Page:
Cleveland Park History
The Cleveland Park Historical Society has complete information and resources on the fascinating history of the area. The information below–and many more interesting articles–is available on their website.
What is now Cleveland Park began in the 18th century with Pretty Prospects (later known as Rosedale), a single estate of nearly a thousand acres at 3501 Newark Street. The yellow farmhouse in the middle of the Rosedale property was the home of Revolutionary War General Uriah Forrest. The rear section of the Rosedale Farmhouse dates to the 1730s and is the oldest house in Washington. Today, the grounds in front of the farmhouse are preserved by the Rosedale Conservancy for everyone to enjoy.
During his first term as president, Grover Cleveland bought a house just south of Rosedale from Uriah Forrest’s descendants and turned it into a summer retreat. That house, which was razed in 1927, stood near 36th Street between Macomb and Newark Streets.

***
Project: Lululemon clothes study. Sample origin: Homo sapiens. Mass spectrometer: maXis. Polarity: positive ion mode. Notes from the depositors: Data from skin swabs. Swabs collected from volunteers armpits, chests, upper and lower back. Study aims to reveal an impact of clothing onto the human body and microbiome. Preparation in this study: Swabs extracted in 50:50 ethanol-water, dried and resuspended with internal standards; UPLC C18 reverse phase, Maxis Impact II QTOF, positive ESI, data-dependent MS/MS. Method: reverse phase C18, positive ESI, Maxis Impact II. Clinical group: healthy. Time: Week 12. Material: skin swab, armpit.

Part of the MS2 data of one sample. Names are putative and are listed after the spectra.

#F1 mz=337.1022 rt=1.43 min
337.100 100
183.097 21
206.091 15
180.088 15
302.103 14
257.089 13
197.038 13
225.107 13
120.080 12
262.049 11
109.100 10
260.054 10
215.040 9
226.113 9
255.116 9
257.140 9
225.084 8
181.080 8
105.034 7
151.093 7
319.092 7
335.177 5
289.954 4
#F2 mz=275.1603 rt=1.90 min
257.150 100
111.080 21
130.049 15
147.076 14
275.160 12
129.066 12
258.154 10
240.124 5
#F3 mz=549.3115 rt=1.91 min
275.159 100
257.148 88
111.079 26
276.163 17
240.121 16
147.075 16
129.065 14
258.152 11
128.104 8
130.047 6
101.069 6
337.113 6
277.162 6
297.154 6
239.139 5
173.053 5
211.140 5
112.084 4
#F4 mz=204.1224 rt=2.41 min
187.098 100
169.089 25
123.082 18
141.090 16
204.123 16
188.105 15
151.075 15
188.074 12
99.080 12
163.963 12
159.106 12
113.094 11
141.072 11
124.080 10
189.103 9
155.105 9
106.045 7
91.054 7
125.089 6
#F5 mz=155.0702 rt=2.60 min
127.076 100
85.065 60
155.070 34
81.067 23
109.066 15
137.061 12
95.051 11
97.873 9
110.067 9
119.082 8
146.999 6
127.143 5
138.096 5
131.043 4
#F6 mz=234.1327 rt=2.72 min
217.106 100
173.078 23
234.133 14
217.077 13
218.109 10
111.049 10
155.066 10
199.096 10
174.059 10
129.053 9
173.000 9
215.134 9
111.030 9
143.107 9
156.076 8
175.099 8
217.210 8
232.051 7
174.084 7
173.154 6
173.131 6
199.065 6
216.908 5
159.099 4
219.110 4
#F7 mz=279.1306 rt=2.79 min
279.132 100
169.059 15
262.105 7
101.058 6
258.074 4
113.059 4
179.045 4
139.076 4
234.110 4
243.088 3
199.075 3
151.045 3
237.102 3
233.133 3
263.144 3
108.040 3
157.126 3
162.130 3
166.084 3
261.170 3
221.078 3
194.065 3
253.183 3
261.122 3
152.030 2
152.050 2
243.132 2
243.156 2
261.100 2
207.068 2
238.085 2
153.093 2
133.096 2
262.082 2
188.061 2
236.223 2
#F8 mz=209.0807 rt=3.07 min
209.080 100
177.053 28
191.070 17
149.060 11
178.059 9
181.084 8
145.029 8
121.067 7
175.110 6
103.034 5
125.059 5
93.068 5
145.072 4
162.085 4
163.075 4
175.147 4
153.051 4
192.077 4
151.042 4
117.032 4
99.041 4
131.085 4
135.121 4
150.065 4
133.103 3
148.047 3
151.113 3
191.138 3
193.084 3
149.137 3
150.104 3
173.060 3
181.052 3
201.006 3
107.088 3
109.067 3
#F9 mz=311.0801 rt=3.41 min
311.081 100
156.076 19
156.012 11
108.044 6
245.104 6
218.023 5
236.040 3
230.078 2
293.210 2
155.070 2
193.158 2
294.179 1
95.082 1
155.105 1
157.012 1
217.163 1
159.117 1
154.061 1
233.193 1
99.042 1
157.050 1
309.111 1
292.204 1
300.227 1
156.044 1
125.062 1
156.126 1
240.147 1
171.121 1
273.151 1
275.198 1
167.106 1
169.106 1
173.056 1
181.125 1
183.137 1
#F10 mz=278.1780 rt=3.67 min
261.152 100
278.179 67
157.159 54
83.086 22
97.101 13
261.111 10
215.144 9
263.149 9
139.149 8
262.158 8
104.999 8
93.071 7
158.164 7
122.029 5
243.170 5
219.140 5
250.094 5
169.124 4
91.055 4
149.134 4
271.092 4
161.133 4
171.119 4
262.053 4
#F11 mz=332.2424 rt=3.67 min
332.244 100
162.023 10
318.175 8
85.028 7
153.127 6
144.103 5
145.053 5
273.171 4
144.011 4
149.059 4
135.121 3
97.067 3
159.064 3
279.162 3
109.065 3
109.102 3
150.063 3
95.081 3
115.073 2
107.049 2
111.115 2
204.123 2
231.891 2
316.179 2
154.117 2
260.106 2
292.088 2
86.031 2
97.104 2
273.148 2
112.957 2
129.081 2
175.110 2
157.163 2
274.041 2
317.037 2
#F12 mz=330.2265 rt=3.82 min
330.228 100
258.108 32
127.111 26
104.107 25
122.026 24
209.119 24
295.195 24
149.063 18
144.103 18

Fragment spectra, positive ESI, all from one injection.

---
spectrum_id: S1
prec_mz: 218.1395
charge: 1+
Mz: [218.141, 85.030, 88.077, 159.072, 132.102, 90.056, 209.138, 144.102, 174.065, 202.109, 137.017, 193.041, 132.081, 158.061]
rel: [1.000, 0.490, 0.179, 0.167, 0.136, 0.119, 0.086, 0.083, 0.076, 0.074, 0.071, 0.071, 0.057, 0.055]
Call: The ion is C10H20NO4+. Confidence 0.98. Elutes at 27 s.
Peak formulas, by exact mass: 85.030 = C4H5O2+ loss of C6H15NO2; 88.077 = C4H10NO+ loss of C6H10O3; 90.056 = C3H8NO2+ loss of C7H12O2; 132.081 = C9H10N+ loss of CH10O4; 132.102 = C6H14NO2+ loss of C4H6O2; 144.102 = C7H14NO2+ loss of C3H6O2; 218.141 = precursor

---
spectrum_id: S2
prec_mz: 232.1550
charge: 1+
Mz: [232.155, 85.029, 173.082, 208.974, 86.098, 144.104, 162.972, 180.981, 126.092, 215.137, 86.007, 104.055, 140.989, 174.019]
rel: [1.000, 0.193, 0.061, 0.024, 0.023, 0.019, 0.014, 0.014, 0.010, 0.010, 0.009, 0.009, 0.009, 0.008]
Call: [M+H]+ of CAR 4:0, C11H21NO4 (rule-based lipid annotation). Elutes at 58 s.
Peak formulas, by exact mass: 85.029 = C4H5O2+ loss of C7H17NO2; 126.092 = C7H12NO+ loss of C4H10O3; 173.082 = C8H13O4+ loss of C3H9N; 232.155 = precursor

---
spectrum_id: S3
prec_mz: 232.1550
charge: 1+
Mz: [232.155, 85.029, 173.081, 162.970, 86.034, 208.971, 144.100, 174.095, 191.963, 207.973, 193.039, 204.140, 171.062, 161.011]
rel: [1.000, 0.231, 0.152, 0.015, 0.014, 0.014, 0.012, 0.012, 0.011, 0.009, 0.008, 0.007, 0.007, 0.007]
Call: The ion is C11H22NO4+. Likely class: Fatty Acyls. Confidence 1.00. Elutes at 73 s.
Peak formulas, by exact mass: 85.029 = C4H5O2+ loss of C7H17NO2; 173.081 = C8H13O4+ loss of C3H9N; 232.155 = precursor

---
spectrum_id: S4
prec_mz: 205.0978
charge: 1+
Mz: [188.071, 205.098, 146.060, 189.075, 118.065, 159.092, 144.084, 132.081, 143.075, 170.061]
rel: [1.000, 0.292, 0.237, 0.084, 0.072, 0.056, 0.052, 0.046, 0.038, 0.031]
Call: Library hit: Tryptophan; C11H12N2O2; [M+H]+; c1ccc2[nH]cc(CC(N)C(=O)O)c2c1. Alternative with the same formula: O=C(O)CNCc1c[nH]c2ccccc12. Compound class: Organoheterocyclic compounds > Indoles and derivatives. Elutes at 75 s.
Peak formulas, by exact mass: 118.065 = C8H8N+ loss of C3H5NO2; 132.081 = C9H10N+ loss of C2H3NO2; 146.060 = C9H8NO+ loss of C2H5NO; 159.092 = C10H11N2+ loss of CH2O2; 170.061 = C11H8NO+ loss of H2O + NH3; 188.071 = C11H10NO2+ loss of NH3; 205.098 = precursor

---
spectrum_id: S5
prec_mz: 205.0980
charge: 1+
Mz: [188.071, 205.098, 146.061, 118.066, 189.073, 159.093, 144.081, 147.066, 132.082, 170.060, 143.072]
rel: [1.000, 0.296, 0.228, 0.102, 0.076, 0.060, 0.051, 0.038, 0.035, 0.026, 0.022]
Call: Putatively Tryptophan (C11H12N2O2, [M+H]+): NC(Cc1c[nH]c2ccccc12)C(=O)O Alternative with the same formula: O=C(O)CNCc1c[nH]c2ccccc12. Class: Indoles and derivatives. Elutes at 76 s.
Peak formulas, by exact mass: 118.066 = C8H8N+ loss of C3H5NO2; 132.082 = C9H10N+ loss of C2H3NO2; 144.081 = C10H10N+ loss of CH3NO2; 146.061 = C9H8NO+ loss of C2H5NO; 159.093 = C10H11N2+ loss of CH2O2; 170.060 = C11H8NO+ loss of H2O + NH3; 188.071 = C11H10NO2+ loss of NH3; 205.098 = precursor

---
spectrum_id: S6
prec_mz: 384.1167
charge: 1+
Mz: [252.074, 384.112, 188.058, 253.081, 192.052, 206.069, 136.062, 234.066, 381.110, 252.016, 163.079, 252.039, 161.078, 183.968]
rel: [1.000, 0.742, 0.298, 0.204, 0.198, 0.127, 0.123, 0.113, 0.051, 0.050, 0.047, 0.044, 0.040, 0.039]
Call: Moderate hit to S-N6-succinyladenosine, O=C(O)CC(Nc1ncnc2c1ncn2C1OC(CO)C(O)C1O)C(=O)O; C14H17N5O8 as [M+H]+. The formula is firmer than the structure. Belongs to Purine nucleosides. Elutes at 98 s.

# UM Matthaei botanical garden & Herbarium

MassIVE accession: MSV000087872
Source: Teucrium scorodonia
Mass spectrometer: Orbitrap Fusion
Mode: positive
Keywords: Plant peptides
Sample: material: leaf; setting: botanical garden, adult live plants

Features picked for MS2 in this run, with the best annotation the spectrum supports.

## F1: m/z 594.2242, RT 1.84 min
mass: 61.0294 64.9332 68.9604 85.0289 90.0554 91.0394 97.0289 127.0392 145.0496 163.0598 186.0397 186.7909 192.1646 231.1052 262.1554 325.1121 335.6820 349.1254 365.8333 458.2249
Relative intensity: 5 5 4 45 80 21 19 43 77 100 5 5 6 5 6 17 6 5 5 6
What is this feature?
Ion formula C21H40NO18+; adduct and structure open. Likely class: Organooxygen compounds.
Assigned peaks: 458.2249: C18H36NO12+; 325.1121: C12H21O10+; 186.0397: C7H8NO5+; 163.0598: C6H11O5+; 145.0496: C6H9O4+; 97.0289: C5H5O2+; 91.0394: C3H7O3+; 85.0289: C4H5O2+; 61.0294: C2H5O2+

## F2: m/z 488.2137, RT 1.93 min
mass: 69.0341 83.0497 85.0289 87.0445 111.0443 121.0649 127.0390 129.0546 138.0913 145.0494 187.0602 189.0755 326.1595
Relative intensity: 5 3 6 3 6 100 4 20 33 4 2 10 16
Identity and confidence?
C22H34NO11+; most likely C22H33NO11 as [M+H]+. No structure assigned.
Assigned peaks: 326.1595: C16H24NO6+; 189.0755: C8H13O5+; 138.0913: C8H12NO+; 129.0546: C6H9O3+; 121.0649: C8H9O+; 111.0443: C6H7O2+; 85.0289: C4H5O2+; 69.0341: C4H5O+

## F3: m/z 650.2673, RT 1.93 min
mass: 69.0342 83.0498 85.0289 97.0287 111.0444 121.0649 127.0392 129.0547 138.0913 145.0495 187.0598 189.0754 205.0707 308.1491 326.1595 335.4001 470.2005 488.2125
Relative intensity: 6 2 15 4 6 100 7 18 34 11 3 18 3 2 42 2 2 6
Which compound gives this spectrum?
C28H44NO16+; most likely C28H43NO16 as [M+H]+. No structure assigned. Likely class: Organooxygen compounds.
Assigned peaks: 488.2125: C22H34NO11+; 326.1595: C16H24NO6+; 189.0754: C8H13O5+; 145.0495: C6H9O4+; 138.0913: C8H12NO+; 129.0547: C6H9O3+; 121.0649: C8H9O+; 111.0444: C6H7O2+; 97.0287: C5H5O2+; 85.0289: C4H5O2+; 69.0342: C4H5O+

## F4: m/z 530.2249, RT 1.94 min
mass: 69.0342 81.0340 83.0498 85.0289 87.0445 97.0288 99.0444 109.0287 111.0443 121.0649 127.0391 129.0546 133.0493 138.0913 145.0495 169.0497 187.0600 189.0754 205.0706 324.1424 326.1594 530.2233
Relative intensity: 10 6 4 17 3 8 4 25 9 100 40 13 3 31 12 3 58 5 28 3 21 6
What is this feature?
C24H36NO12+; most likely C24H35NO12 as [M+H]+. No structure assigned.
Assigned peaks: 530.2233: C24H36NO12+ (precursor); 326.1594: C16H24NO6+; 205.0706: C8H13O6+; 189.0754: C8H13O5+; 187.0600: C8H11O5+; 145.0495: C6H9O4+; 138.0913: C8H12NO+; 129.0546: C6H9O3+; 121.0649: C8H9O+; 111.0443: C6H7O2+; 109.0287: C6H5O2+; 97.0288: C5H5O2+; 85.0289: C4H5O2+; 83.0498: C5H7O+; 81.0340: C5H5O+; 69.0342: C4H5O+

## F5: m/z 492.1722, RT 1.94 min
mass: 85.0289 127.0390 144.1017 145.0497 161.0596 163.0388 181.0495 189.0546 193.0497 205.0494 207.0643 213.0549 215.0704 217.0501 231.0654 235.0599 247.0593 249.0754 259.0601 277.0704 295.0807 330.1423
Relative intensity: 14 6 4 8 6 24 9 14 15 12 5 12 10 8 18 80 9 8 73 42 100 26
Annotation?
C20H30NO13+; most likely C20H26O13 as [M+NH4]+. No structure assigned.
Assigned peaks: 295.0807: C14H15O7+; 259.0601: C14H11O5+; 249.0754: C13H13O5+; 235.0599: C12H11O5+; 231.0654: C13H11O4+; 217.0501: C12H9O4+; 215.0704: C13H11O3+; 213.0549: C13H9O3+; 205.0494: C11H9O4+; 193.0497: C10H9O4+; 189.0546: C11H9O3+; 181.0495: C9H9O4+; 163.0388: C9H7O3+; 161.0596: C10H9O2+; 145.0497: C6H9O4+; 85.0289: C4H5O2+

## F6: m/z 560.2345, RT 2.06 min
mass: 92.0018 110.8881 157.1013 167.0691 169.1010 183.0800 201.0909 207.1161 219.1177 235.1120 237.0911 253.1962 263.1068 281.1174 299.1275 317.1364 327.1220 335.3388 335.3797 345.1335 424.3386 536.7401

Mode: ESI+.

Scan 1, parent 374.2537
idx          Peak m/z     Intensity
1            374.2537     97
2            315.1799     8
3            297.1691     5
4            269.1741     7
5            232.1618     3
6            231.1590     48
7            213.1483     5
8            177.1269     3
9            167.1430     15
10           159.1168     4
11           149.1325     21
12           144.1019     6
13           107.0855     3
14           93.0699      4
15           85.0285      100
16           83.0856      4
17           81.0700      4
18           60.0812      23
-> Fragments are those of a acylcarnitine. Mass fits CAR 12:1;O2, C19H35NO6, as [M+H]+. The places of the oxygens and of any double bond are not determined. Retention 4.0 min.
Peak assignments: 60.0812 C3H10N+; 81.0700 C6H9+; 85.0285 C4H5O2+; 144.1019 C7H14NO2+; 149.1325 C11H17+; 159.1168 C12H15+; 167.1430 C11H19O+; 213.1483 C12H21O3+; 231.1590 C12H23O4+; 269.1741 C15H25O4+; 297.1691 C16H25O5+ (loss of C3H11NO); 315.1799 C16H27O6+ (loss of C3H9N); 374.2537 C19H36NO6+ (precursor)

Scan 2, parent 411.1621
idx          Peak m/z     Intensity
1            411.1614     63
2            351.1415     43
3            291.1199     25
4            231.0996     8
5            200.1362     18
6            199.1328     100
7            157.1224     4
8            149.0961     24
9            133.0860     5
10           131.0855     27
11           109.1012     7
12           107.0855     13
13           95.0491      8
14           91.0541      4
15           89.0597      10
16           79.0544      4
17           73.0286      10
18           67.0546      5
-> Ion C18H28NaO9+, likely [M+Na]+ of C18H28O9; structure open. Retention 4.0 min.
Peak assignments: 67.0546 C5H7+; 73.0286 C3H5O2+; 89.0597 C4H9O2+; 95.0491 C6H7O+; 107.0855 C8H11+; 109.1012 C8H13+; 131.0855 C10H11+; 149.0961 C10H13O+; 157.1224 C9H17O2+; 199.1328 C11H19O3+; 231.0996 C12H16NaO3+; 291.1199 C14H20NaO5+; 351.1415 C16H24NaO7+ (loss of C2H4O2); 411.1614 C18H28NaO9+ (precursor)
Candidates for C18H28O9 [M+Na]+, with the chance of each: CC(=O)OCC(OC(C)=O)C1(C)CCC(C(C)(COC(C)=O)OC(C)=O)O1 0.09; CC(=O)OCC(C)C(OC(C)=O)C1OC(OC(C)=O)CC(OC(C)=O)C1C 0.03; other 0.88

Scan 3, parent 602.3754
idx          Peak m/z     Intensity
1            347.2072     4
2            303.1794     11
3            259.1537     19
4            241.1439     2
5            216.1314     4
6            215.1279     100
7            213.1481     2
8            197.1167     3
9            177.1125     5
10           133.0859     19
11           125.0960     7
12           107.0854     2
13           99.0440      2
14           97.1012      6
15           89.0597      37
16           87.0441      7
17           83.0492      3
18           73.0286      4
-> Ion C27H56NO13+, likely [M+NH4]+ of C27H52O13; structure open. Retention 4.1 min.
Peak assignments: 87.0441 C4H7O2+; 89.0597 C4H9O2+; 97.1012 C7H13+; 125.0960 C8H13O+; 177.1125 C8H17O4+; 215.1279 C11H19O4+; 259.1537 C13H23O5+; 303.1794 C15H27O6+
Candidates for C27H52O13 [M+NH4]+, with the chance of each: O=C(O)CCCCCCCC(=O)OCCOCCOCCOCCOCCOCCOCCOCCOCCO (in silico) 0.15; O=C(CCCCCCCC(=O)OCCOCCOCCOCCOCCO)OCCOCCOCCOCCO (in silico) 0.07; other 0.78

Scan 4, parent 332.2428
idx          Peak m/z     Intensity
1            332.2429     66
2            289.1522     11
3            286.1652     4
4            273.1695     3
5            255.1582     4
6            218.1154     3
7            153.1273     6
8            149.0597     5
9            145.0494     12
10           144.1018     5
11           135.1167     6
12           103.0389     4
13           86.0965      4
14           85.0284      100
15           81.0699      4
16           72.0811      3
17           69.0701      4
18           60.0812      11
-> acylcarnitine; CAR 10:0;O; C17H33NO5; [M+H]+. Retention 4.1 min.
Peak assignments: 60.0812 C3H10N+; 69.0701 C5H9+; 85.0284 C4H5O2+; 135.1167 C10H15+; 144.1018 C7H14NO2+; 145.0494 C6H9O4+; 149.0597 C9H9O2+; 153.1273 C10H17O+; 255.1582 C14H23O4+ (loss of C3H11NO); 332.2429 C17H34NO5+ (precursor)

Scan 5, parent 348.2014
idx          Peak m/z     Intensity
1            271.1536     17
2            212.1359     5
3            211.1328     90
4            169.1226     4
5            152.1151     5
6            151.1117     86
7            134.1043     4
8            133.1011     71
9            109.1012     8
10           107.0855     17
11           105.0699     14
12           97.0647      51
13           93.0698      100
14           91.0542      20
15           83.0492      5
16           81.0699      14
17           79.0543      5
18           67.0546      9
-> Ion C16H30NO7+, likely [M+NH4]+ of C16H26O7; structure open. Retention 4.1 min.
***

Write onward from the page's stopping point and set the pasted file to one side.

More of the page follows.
In the 1890s, the extension of the electric streetcar line up Connecticut Avenue made possible for the first time an easy commute between upper northwest and downtown Washington. Cleveland Park was developed as a streetcar suburb, with some of the earliest houses from this phase of development located on Newark Street, Highland Place, and on Macomb Street near the site of President Cleveland’s old house.
Cleveland Park is noted for its architectural diversity. The neighborhood showcases all the popular architectural styles of the late 19th and early 20th centuries—Queen Anne, Shingle, Colonial Revival, Dutch Colonial Revival, Mission Revival, Tudor Revival, Craftsman foursquares and bungalows—as well as important modern houses, including one by I.M. Pei and several by Waldron Faulkner and his son Winthrop Faulkner
This brochure from the D.C. Historic Preservation Office provides a great introduction to Cleveland Park’s history and architecture.